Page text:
One of the major tax benefits of the Coronavirus Aid, Relief, and Economic Security (CARES) Act of 2020 (P.L. 116-136) was the modification of the net operating loss rules. In particular, it brings back the temporary ability to carry back losses from certain years and makes net operating losses potentially fully deductible for tax years beginning in 2018, 2019, and 2020.

Previously, the Tax Cuts and Jobs Act (TCJA) of 2017 (P.L. 115-97) had eliminated the ability of most taxpayers to carry back net operating losses from years beginning in 2018.

While exceptions were made for some farm and insurance companies, most taxpayers would only have been allowed to use net operating losses in future years. A net operating loss generated after this change would, however, have an unlimited carryforward. Before this change, most taxpayers could carry back a net operating loss to the two prior tax years and then carry forward any remaining net operating losses for 20 years.


The CARES Act has modified the carryback rule for net operating losses generated in tax years that begin in 2018, 2019, and 2020. A net operating loss generated in these years can be carried back for five years. Those losses that aren’t used in prior years will still have the benefit of an unlimited carryforward. The law change didn’t provide an option for taxpayers to elect a shorter carryback period if a five-year carryback isn’t preferred.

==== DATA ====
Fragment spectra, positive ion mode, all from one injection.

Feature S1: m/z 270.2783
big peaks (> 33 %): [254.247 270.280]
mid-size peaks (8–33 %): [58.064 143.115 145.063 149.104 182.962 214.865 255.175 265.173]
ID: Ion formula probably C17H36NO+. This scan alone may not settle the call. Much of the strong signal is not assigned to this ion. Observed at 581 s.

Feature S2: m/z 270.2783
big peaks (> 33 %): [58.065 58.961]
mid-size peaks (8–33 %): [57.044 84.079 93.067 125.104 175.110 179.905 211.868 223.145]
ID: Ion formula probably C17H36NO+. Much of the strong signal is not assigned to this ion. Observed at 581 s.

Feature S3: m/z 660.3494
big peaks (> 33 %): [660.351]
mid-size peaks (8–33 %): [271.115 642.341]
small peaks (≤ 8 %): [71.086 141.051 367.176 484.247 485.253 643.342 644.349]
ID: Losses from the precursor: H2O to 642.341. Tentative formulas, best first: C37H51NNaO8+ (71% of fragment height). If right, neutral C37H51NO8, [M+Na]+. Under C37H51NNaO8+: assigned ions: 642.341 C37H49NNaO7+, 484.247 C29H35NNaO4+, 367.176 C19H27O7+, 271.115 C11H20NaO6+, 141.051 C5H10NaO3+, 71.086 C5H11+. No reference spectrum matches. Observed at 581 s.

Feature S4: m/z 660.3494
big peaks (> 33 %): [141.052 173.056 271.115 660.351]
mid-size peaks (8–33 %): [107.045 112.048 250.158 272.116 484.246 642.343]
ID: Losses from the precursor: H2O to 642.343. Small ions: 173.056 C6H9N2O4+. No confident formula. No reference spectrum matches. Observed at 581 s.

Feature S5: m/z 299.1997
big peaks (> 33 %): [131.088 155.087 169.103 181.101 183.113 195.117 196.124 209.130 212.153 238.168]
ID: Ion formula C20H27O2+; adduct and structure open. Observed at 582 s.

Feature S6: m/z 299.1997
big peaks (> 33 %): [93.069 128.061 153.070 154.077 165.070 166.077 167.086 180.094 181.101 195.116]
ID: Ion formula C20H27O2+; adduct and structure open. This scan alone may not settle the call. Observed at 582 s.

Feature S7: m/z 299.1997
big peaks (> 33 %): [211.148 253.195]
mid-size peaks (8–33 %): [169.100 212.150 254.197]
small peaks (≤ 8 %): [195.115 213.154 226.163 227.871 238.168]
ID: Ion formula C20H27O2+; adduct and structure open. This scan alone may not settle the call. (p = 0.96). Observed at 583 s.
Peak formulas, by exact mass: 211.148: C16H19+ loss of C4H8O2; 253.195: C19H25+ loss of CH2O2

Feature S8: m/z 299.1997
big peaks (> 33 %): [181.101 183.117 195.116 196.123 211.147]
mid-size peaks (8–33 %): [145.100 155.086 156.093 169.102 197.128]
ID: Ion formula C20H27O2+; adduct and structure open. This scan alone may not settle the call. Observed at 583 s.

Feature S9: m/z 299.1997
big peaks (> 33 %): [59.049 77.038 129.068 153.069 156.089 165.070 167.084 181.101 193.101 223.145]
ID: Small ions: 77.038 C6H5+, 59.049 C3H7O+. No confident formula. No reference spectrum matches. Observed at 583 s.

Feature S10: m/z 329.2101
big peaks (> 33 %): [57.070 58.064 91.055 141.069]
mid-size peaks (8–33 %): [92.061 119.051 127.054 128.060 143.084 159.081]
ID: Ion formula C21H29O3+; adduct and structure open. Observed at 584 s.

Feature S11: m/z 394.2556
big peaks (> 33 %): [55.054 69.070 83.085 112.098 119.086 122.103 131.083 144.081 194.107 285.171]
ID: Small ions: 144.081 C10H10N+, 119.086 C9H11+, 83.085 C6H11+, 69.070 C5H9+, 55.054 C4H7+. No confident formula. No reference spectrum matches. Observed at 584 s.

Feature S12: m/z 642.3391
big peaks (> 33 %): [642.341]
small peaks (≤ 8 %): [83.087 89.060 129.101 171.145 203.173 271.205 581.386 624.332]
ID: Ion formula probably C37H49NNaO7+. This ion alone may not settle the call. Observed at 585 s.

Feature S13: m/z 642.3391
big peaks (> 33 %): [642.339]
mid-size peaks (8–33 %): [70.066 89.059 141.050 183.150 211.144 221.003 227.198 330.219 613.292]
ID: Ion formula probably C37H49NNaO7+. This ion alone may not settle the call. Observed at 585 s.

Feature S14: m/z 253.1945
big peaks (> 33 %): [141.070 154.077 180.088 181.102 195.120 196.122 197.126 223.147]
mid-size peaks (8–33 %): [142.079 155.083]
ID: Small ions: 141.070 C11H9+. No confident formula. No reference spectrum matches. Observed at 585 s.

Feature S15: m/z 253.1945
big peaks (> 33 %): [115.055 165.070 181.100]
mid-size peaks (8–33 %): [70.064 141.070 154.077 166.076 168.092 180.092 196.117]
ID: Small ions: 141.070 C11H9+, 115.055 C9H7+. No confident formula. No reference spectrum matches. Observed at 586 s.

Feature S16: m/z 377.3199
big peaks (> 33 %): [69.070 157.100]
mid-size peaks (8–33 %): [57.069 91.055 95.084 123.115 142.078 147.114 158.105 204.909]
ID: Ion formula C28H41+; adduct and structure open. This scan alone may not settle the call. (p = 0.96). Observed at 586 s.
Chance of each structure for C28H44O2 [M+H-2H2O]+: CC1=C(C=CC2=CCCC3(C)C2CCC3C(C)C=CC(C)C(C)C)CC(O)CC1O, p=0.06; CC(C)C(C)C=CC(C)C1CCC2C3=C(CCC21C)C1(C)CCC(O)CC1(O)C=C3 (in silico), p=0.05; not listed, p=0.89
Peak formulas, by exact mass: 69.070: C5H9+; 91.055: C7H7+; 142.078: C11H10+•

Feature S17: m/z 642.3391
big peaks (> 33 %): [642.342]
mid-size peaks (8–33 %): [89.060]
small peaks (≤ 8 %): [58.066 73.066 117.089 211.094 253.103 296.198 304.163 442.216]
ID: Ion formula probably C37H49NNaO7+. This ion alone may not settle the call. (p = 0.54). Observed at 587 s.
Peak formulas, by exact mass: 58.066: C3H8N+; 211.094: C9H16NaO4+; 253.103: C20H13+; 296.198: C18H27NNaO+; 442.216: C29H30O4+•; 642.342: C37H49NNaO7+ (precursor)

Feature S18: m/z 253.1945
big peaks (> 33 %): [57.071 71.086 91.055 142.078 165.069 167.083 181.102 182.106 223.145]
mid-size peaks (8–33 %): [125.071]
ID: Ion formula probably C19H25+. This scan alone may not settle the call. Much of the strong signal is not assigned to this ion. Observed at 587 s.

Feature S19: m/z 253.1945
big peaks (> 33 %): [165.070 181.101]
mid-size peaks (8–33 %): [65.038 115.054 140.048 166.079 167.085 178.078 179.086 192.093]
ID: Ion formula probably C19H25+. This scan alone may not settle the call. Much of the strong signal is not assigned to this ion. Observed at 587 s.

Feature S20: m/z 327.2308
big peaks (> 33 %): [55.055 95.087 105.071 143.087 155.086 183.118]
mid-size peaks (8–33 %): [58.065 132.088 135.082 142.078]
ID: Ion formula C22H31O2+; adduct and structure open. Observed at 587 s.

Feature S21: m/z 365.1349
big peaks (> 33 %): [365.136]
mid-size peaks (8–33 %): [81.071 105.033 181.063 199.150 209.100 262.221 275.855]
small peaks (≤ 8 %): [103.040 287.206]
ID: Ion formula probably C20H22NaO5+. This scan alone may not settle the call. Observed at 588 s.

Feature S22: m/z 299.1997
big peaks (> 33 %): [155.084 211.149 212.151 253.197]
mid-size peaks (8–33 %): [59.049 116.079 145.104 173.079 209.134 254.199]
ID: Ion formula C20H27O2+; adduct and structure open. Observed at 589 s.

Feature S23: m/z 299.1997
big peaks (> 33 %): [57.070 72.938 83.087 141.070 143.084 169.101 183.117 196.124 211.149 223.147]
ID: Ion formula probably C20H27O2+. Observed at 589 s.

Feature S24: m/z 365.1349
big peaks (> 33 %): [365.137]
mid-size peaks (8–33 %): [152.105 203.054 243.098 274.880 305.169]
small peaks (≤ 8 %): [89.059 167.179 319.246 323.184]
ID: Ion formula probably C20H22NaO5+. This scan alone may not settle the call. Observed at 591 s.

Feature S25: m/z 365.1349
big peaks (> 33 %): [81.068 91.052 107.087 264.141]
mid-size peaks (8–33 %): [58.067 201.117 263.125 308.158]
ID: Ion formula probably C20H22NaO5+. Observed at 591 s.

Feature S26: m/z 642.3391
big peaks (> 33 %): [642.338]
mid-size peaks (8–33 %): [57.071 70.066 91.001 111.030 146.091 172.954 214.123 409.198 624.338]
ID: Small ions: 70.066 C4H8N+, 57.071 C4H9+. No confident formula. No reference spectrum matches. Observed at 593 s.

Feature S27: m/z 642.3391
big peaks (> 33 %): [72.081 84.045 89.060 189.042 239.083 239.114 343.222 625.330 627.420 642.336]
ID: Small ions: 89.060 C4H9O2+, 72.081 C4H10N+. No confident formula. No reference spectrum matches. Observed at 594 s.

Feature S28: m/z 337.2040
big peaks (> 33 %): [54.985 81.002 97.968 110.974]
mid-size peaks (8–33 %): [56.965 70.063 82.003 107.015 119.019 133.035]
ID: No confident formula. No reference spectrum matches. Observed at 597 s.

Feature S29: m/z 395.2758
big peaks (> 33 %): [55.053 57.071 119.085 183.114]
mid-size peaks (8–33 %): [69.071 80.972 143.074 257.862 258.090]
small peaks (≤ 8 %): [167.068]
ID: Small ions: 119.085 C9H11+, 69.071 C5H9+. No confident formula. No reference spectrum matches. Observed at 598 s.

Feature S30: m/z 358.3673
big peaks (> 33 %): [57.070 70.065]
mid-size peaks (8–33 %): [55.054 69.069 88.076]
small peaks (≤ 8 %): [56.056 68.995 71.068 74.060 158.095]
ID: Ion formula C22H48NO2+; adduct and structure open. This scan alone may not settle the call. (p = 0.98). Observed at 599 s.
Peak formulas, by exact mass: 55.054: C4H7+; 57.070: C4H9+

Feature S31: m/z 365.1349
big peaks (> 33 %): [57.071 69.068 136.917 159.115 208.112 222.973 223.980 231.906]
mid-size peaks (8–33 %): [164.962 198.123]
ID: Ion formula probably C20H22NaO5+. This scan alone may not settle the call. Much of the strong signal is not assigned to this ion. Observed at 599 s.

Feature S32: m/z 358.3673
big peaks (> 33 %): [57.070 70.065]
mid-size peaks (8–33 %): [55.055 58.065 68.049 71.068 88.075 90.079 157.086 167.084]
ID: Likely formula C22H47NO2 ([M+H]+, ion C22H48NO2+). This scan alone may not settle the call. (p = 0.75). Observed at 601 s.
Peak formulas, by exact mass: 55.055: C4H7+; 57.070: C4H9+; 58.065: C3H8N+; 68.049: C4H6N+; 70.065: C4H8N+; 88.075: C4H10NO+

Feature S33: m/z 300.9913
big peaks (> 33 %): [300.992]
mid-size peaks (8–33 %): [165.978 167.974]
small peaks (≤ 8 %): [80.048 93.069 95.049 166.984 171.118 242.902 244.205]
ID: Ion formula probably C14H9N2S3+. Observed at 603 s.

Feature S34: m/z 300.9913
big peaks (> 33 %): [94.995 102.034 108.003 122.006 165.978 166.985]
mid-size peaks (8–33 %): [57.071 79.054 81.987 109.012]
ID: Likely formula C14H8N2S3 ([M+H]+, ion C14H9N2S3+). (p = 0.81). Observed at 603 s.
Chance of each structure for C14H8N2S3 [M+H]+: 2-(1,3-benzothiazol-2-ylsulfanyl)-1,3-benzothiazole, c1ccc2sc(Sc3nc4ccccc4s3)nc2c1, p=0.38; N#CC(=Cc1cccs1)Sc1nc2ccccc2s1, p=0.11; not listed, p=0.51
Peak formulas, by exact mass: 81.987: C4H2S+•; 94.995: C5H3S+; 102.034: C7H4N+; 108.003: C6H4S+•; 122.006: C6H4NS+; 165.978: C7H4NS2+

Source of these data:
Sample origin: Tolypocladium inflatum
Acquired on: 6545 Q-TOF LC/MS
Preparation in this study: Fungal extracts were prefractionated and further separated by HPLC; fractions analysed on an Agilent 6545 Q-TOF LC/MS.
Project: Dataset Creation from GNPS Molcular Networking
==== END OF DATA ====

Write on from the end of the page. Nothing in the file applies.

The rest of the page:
Thus, losses would need to go back the full five years if an election to forgo the carryback wasn’t made and there was income that could be offset in that fifth year prior.

This change should be quite helpful to taxpayers who had earnings drops in these years. The carryback can result in a current return of taxes when the net operating loss is applied to the earlier tax year’s income. This is in stark contrast to a carryforward that doesn’t generate a tax benefit until a future year generates income that it can offset. Additionally, the ability to utilize a net operating loss carryback may be particularly cost-effective for corporations. Since 2018, corporations have faced a flat 21% tax rate. Prior to this, they faced progressive rates in which some income might be taxed as highly as 39% on the margin.